Many historic half-timbered houses are lined up around the market square, and from there you can follow in the footsteps of the famous thief on a tour of the old town. The historic town hall from 1373 houses the city museum. Opposite, in a half-timbered house from the 16th century, is the Eulenspiegel Museum.
On the Eulenspiegel fountain, which opened in 1950 and has a bronze statue of the fool, you should rub your thumb and toes on the figure at the same time, then a wish is said to come true.
The small town of Heiligenhafen is located on the eastern tip of the Wagrien Peninsula, just off the island of Fehmarn. In the foreground here are the wide beaches and the sea. The adventure pier with loungers and seating or play areas for the little ones is a must on your visit!
When hiking or biking, you can choose between the coastal paths or the inland paths, where you will find idyllic avenues, old manor houses or small original villages and country shops.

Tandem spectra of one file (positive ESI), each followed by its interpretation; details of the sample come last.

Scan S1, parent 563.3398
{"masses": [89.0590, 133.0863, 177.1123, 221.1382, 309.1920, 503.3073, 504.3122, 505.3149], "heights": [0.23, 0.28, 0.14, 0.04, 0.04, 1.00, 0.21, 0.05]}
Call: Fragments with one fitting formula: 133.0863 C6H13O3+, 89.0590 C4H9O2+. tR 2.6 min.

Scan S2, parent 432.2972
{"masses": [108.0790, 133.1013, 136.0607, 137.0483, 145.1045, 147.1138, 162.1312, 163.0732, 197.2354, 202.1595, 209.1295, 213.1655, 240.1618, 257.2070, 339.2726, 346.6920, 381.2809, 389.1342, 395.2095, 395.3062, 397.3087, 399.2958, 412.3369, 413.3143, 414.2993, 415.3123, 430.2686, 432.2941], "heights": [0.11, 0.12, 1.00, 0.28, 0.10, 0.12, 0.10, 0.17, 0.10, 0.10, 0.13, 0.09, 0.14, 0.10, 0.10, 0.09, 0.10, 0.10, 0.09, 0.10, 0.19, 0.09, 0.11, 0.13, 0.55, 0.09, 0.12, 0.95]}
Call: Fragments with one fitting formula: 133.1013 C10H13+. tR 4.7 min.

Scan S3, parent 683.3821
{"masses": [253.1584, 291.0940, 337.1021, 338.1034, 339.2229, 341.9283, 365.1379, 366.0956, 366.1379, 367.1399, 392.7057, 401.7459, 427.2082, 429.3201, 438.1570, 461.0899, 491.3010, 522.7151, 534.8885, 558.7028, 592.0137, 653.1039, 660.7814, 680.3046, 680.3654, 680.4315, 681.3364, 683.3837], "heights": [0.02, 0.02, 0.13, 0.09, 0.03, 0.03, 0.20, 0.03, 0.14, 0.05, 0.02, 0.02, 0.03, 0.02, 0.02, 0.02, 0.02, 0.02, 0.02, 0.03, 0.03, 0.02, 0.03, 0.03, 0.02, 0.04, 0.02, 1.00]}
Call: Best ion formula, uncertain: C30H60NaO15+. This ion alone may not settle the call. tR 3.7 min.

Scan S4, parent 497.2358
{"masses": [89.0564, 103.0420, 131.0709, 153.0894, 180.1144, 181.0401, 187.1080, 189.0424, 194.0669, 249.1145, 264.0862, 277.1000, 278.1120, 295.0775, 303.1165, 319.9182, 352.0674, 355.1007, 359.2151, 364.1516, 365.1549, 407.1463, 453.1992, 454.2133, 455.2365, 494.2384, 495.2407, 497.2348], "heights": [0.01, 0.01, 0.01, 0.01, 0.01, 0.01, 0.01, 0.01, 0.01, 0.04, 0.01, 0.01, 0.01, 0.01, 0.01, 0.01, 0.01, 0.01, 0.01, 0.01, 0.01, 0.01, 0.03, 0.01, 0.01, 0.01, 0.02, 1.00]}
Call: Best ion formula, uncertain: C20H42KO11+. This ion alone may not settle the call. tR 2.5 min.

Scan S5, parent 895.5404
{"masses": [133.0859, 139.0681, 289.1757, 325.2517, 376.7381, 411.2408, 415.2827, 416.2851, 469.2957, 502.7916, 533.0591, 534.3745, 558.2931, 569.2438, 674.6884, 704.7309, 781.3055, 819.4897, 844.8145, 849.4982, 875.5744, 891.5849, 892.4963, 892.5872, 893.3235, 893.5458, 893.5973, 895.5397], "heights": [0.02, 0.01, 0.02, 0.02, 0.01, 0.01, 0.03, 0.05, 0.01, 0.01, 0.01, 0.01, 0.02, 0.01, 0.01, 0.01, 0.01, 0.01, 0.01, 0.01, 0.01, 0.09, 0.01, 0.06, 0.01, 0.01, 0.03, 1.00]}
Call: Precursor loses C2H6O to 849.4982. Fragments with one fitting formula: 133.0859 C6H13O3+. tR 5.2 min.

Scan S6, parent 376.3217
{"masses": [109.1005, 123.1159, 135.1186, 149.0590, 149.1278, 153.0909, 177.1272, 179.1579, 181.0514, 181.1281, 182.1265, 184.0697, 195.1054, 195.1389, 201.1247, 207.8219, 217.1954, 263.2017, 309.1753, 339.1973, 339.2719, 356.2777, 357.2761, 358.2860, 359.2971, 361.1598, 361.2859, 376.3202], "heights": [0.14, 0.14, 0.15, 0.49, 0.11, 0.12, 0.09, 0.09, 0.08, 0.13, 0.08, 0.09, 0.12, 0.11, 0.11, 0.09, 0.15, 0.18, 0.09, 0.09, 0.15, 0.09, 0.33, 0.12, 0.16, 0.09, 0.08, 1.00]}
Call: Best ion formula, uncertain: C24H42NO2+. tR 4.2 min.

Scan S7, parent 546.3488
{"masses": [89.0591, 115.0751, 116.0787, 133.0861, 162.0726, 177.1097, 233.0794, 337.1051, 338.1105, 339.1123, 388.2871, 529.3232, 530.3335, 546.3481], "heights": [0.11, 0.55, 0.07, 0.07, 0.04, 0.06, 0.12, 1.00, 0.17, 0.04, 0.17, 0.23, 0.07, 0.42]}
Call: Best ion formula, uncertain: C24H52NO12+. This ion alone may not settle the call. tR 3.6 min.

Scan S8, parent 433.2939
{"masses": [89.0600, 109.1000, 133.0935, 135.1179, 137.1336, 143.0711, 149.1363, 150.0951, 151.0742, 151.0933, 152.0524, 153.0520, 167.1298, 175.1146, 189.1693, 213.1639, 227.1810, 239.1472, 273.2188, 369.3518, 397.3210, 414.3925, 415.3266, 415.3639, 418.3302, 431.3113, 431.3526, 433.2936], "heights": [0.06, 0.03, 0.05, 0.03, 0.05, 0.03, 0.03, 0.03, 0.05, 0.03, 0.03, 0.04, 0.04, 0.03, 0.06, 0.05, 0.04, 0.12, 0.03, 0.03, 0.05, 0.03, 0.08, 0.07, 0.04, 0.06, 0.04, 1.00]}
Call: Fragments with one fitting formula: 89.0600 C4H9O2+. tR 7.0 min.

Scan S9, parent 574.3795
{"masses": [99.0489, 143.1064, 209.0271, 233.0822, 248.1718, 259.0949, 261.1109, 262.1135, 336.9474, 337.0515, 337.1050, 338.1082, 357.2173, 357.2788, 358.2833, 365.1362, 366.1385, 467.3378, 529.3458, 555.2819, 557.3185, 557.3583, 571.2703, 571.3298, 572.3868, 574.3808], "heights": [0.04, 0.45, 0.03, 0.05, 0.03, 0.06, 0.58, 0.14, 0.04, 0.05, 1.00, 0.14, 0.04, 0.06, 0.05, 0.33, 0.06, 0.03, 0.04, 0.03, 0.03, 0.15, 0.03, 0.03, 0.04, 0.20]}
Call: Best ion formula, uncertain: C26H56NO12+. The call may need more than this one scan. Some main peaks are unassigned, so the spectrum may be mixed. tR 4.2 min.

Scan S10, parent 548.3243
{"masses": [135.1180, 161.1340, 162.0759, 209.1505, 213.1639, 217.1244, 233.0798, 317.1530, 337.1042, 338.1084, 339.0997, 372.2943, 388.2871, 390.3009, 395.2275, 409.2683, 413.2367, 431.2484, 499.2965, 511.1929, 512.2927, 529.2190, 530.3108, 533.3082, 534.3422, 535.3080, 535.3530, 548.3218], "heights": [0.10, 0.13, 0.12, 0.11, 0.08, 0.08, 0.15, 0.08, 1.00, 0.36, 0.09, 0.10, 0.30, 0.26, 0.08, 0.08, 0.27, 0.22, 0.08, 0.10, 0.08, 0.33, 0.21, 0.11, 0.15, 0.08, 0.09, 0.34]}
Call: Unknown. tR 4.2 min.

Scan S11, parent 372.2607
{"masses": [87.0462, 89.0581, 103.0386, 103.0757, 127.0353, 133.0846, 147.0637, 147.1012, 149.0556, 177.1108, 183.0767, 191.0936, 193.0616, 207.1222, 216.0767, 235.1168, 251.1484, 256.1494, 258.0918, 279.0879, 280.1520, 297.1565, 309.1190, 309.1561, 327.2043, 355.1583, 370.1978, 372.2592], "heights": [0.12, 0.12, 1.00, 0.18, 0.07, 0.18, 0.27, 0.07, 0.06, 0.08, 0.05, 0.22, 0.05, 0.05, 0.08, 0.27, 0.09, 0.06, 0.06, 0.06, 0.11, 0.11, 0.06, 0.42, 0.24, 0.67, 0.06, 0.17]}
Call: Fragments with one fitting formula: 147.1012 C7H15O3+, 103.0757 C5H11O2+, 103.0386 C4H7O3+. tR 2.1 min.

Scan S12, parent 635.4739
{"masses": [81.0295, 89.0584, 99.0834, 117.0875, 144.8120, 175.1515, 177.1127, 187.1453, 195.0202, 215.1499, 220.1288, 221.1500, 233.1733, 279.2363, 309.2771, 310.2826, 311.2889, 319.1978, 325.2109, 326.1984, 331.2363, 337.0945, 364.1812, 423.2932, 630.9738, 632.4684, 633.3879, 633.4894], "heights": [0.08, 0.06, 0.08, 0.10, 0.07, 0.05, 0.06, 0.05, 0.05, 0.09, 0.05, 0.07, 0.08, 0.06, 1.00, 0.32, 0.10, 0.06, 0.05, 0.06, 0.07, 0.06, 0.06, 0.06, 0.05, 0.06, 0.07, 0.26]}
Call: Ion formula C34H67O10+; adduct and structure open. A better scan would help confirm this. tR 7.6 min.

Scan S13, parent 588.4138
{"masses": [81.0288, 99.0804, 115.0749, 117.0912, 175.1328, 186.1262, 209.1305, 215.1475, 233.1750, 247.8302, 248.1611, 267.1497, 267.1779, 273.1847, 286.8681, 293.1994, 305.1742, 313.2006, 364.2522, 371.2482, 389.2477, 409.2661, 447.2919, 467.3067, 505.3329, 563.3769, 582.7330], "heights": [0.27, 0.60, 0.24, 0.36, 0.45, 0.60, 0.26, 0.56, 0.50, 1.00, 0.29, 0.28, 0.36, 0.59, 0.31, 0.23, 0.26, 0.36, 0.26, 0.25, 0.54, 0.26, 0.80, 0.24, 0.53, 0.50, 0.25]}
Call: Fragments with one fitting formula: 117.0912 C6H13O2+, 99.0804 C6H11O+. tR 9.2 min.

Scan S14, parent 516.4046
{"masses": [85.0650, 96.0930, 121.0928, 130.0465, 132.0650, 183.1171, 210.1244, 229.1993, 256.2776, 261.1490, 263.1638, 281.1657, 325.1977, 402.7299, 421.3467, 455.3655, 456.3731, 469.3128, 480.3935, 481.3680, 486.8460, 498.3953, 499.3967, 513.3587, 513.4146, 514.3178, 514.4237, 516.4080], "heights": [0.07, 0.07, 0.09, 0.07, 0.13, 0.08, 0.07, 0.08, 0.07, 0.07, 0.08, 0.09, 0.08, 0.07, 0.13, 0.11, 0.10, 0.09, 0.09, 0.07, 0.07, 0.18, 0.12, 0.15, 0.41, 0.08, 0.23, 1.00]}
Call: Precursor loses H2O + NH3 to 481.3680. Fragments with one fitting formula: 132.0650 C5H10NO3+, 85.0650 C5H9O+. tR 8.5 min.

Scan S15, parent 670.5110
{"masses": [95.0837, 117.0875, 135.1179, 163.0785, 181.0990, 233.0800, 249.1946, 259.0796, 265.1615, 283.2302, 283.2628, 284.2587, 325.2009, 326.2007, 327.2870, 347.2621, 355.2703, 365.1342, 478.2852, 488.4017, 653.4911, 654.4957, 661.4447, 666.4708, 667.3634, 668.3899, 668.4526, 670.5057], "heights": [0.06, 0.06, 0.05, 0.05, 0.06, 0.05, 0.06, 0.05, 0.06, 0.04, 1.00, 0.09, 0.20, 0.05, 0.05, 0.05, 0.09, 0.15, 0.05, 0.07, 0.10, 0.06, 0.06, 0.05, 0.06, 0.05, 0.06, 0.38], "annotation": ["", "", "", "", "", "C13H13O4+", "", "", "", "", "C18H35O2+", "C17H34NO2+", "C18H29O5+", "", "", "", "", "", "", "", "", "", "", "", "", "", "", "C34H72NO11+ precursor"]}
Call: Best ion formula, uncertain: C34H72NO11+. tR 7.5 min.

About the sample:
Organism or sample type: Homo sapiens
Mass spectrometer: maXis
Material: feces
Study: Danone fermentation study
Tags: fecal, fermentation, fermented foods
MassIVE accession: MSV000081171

10. Sassnitz on Rügen
An extraordinary underwater museum is located in the port of the island of Rügen – this and much more awaits vacationers in Sassnitz. The resort with the Jasmund National Park convinces with hiking trails through beautiful beech forests and past the famous chalk cliffs with the Königsstuhl, which offers impressive views of the Baltic Sea from its visitor platform.
You can also learn about the national park’s geology and visit temporary exhibits at the on-site visitor center. The Alaris butterfly park in Sassnitz is also worth a detour.